Artist of the Week

Gregory Bae

August 1, 2019

Gregory Bae is a multi-disciplinary artist, based in Chicago. He received his BFA from RISD in 2007 and his MFA from SAIC in 2012. He has exhibited in Chicago, Cleveland, Milwaukee, New York City, Milan, Busan and Seoul. He has won awards from the Chicago Artists Coalition, the Pollock-Krasner Foundation, The City of Chicago Department of Cultural Affairs and Special Events, and the Foundation for Contemporary arts. He has attended residencies in Miami, Cheongju, Seoul and Spartanburg. He is the co-director for Bills Auto, an exhibition space in Chicago, and will begin teaching at SAIC this autumn.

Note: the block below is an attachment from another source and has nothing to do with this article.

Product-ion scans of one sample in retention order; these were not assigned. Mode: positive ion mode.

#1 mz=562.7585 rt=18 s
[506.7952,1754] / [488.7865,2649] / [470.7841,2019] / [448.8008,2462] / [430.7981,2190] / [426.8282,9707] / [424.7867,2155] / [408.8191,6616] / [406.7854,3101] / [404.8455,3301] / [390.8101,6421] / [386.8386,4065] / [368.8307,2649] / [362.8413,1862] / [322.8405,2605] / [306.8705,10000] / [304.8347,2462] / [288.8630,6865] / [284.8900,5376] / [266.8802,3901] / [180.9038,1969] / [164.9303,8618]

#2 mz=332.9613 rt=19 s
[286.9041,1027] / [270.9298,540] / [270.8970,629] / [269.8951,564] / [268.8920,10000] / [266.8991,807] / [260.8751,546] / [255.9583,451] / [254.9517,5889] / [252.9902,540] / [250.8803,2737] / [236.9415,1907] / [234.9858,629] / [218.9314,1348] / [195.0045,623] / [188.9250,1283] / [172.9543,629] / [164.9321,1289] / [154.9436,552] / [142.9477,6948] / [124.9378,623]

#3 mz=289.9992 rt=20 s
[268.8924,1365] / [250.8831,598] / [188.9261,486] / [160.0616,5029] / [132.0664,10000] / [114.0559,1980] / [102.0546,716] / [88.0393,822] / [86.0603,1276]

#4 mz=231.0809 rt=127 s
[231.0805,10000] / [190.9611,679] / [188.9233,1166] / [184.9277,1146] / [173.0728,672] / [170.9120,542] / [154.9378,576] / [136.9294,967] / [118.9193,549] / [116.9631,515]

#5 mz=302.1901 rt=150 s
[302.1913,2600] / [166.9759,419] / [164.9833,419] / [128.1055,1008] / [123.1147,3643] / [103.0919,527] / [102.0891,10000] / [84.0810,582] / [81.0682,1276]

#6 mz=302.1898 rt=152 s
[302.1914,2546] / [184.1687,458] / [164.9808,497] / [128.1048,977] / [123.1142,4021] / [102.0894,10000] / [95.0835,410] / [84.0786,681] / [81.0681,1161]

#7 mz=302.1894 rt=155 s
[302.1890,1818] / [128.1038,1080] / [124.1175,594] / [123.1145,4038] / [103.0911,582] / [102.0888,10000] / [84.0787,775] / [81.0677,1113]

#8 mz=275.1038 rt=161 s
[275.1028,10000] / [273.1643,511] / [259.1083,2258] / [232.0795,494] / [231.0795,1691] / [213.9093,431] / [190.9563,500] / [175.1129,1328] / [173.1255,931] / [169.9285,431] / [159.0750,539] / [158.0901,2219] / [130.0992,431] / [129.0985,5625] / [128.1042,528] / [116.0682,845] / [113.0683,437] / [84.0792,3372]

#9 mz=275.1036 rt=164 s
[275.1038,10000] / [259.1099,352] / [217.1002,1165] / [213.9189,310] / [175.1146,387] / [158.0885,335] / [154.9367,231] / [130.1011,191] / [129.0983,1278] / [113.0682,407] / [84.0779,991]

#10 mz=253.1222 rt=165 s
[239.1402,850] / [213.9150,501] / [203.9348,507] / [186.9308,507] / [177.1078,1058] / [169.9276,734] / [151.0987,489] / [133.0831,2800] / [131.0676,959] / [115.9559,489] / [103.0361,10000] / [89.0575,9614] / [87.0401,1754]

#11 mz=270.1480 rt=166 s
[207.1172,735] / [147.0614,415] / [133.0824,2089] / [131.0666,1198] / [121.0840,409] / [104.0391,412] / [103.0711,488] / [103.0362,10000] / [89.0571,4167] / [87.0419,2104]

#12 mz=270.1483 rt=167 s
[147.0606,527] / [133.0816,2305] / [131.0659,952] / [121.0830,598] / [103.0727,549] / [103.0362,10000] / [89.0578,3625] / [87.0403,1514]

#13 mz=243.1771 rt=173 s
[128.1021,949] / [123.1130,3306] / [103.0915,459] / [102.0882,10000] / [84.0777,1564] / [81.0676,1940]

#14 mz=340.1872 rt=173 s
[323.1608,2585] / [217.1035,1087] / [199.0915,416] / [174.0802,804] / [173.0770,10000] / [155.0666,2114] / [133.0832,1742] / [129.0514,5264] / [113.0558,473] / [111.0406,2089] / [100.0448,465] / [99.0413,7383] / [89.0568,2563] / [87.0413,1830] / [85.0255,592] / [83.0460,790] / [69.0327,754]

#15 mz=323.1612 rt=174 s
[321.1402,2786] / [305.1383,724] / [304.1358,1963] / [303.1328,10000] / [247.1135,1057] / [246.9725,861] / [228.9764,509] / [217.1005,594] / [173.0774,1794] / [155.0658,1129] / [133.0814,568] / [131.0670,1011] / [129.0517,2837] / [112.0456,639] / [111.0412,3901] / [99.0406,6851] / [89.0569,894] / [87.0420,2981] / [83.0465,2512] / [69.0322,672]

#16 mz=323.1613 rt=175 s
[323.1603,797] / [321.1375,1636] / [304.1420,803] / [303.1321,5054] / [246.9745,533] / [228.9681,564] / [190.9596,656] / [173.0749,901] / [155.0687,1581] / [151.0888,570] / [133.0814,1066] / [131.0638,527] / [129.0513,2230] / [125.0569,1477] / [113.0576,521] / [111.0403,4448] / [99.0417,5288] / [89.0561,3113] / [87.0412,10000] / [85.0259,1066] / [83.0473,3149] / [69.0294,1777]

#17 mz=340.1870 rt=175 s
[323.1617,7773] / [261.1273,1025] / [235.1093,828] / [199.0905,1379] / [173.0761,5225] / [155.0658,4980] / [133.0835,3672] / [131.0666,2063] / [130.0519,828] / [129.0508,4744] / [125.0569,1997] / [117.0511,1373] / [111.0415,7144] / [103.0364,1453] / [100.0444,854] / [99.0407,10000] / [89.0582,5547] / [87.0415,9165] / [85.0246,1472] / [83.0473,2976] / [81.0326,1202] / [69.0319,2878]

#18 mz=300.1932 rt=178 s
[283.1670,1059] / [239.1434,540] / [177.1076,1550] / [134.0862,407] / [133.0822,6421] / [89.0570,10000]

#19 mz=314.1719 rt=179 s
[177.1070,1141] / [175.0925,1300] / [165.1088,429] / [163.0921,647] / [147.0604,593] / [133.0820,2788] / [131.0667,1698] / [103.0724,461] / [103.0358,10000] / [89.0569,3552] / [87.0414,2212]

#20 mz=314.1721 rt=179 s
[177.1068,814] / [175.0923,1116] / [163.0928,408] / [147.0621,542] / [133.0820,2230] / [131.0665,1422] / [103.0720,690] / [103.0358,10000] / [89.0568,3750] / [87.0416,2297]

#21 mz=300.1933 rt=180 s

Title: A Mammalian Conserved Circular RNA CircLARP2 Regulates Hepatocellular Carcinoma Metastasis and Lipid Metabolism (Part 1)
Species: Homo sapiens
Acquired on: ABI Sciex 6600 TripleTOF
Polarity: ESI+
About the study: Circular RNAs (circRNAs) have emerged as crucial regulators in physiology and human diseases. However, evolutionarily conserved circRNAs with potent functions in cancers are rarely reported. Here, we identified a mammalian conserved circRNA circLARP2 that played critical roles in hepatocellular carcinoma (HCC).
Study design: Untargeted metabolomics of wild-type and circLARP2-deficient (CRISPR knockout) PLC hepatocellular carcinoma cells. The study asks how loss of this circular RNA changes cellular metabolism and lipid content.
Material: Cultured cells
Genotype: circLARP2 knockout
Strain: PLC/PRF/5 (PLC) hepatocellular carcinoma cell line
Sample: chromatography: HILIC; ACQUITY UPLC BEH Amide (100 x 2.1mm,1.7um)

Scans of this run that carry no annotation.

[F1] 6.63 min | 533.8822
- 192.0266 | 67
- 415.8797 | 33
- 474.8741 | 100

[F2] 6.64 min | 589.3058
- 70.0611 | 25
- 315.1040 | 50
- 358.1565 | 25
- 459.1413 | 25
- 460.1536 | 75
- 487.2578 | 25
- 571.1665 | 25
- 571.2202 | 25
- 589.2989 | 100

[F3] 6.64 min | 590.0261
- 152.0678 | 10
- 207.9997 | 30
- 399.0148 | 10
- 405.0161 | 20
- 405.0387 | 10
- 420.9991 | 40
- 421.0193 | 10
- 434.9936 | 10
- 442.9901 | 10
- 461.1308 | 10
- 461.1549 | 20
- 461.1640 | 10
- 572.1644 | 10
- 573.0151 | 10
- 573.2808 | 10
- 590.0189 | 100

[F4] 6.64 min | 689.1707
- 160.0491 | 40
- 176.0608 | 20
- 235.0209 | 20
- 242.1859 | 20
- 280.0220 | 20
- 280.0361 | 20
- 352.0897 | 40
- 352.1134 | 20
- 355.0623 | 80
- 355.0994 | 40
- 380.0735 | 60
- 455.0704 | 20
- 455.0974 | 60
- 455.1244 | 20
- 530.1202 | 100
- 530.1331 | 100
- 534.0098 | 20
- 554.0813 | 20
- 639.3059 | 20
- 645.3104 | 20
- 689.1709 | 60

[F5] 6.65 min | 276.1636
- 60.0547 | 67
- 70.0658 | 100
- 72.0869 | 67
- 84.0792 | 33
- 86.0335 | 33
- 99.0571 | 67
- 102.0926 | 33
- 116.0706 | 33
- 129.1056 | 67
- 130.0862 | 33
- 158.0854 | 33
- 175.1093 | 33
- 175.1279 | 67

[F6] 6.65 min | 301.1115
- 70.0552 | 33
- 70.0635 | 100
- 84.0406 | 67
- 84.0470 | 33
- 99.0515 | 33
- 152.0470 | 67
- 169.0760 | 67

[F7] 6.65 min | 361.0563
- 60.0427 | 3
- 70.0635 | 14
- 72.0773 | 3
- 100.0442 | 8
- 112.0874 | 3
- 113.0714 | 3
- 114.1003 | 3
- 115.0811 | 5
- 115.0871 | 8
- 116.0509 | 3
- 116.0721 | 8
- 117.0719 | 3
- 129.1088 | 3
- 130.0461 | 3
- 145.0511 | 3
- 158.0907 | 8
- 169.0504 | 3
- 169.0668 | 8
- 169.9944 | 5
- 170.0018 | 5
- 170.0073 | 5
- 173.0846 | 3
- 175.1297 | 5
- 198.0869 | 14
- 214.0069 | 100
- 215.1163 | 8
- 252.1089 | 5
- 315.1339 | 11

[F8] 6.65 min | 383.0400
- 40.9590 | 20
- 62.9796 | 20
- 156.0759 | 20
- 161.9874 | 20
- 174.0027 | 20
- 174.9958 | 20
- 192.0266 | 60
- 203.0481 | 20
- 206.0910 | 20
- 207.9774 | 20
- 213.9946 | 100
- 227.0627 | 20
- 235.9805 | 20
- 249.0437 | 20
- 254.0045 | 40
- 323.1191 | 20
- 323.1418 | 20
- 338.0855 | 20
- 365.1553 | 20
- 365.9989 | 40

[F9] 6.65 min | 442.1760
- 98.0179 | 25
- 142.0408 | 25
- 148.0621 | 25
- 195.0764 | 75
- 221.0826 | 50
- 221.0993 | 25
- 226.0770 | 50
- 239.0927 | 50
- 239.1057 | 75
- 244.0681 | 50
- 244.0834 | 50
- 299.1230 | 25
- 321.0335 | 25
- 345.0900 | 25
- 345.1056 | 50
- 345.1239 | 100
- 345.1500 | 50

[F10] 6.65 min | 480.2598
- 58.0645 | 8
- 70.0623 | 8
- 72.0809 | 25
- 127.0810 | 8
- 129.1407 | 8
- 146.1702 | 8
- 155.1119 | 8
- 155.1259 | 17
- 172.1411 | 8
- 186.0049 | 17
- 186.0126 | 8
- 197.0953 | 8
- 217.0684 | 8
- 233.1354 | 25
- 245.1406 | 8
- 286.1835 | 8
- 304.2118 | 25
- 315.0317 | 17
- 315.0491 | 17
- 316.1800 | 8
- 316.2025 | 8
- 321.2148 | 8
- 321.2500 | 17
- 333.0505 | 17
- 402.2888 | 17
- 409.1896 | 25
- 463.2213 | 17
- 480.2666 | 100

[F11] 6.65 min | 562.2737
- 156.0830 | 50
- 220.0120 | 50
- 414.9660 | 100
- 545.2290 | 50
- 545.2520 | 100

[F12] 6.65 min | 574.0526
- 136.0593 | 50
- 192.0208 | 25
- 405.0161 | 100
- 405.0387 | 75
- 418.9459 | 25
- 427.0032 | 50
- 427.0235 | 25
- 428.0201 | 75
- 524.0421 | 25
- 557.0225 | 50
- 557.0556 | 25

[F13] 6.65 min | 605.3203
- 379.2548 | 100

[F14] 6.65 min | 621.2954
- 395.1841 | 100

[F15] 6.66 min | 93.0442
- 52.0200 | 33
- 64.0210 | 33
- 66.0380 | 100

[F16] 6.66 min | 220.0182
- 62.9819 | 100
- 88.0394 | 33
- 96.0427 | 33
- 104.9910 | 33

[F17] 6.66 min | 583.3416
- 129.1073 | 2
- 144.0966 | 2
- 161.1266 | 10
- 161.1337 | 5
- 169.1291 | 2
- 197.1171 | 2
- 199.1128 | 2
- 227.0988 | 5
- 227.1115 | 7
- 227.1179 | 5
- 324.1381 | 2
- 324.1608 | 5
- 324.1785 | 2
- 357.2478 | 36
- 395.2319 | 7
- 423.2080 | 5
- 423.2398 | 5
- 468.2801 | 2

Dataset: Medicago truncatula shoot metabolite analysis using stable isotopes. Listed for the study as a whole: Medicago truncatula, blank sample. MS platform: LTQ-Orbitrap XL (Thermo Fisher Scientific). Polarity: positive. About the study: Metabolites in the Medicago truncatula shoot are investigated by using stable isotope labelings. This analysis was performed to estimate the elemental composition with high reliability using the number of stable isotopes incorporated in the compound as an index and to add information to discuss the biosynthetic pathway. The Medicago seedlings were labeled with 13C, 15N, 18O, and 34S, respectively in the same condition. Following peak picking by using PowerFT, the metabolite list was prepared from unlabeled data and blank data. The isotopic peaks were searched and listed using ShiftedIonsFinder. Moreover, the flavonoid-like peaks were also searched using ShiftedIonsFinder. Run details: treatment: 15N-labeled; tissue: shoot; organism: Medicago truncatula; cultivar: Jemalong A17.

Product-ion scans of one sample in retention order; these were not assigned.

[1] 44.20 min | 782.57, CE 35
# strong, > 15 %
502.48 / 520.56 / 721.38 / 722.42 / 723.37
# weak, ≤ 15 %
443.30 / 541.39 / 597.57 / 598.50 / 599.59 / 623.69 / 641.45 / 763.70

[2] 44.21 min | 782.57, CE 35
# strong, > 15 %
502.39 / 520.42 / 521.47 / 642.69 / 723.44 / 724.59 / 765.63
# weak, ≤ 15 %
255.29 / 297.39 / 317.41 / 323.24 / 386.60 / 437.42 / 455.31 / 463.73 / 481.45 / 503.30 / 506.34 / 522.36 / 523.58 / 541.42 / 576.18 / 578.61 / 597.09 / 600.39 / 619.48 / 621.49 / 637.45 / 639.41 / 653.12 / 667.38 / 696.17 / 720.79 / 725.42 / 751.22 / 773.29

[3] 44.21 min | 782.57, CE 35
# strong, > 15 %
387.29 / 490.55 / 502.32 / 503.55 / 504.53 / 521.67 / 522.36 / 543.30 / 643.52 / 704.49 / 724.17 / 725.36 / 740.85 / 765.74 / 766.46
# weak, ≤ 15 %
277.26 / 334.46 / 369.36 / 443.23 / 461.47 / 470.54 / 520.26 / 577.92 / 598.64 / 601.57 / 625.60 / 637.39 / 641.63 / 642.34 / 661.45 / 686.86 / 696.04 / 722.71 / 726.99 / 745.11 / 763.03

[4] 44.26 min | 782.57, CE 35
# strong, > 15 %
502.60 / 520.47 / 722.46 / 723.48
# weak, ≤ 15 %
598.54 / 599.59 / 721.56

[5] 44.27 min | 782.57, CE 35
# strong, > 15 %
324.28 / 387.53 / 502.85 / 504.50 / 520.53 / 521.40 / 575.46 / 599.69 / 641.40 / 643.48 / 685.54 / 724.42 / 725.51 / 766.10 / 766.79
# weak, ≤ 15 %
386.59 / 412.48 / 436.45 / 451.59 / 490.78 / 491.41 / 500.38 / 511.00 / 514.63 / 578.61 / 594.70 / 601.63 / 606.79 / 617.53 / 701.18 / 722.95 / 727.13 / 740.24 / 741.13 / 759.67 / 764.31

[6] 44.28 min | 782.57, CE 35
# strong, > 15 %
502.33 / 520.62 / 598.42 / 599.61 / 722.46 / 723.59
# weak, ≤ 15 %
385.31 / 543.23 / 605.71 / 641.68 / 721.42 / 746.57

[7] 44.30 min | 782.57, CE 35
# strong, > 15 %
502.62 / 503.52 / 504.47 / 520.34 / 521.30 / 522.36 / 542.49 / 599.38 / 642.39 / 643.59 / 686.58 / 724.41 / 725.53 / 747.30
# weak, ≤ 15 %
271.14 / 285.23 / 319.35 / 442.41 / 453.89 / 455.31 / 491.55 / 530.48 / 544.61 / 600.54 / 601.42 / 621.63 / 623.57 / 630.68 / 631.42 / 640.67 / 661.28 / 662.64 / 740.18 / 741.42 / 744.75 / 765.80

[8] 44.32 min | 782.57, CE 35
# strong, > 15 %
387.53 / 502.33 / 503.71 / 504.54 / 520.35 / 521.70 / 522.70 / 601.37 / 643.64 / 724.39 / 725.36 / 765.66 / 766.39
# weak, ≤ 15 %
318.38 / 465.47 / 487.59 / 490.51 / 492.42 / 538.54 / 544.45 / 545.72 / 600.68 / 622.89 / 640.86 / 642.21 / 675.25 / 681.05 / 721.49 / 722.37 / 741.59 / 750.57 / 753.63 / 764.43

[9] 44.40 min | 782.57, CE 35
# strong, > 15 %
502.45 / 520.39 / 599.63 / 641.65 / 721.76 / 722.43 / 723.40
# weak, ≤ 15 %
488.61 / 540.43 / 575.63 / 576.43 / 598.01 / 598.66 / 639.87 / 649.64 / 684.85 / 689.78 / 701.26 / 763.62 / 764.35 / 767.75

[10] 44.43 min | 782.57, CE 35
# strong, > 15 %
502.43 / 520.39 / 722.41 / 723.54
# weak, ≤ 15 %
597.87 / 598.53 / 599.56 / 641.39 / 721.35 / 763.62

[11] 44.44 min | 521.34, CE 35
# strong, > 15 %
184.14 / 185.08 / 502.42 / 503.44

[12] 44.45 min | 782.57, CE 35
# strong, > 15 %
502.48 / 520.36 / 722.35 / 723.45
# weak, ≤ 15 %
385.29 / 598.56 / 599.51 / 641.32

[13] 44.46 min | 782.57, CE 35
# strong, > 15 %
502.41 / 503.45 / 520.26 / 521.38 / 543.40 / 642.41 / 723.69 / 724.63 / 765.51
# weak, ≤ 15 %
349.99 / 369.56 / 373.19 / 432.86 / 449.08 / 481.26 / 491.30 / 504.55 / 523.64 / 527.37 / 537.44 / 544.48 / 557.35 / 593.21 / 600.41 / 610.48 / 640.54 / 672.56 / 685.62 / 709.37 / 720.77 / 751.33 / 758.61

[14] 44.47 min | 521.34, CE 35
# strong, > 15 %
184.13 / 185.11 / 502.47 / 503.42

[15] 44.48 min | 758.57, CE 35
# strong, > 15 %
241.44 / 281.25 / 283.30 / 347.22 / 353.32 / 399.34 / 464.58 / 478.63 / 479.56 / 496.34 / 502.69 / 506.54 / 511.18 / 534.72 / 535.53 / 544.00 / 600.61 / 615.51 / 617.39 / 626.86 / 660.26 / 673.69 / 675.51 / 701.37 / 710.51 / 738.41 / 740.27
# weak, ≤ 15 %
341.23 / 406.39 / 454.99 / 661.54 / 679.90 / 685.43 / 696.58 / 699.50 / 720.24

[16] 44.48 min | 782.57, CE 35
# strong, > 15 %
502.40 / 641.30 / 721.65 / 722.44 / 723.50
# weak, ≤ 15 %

Tell us a little bit about yourself and what you do.

I’m an artist in Hyde Park, Chicago. My parents and my older brother came from Korea in the mid 80’s, and I was born in Salt Lake City. I lived in Providence and Brooklyn in my late teens and early 20’s, then, after my first artist residency in Spartanburg, I moved to Chicago in 2010. I speak Korean fluently with no American or Gyopo accent, instead I have a subtle provincial southern accent, which throws off fob’s. I also speak conversational Italian. I can be outgoing and relatively buoyant in social scenarios but most of the time I’m slightly reclusive. I don’t do social media, as a personal choice. For money, I do a few different jobs that I don’t care to elaborate on. I volunteer teach an art class for children at the Korean buddhist temple up north once a week, I’m co-director of a gallery called Bills Auto, and I will start teaching college for the first time very soon. I spend the vast majority of my time in my studio.

How did your interest in art begin?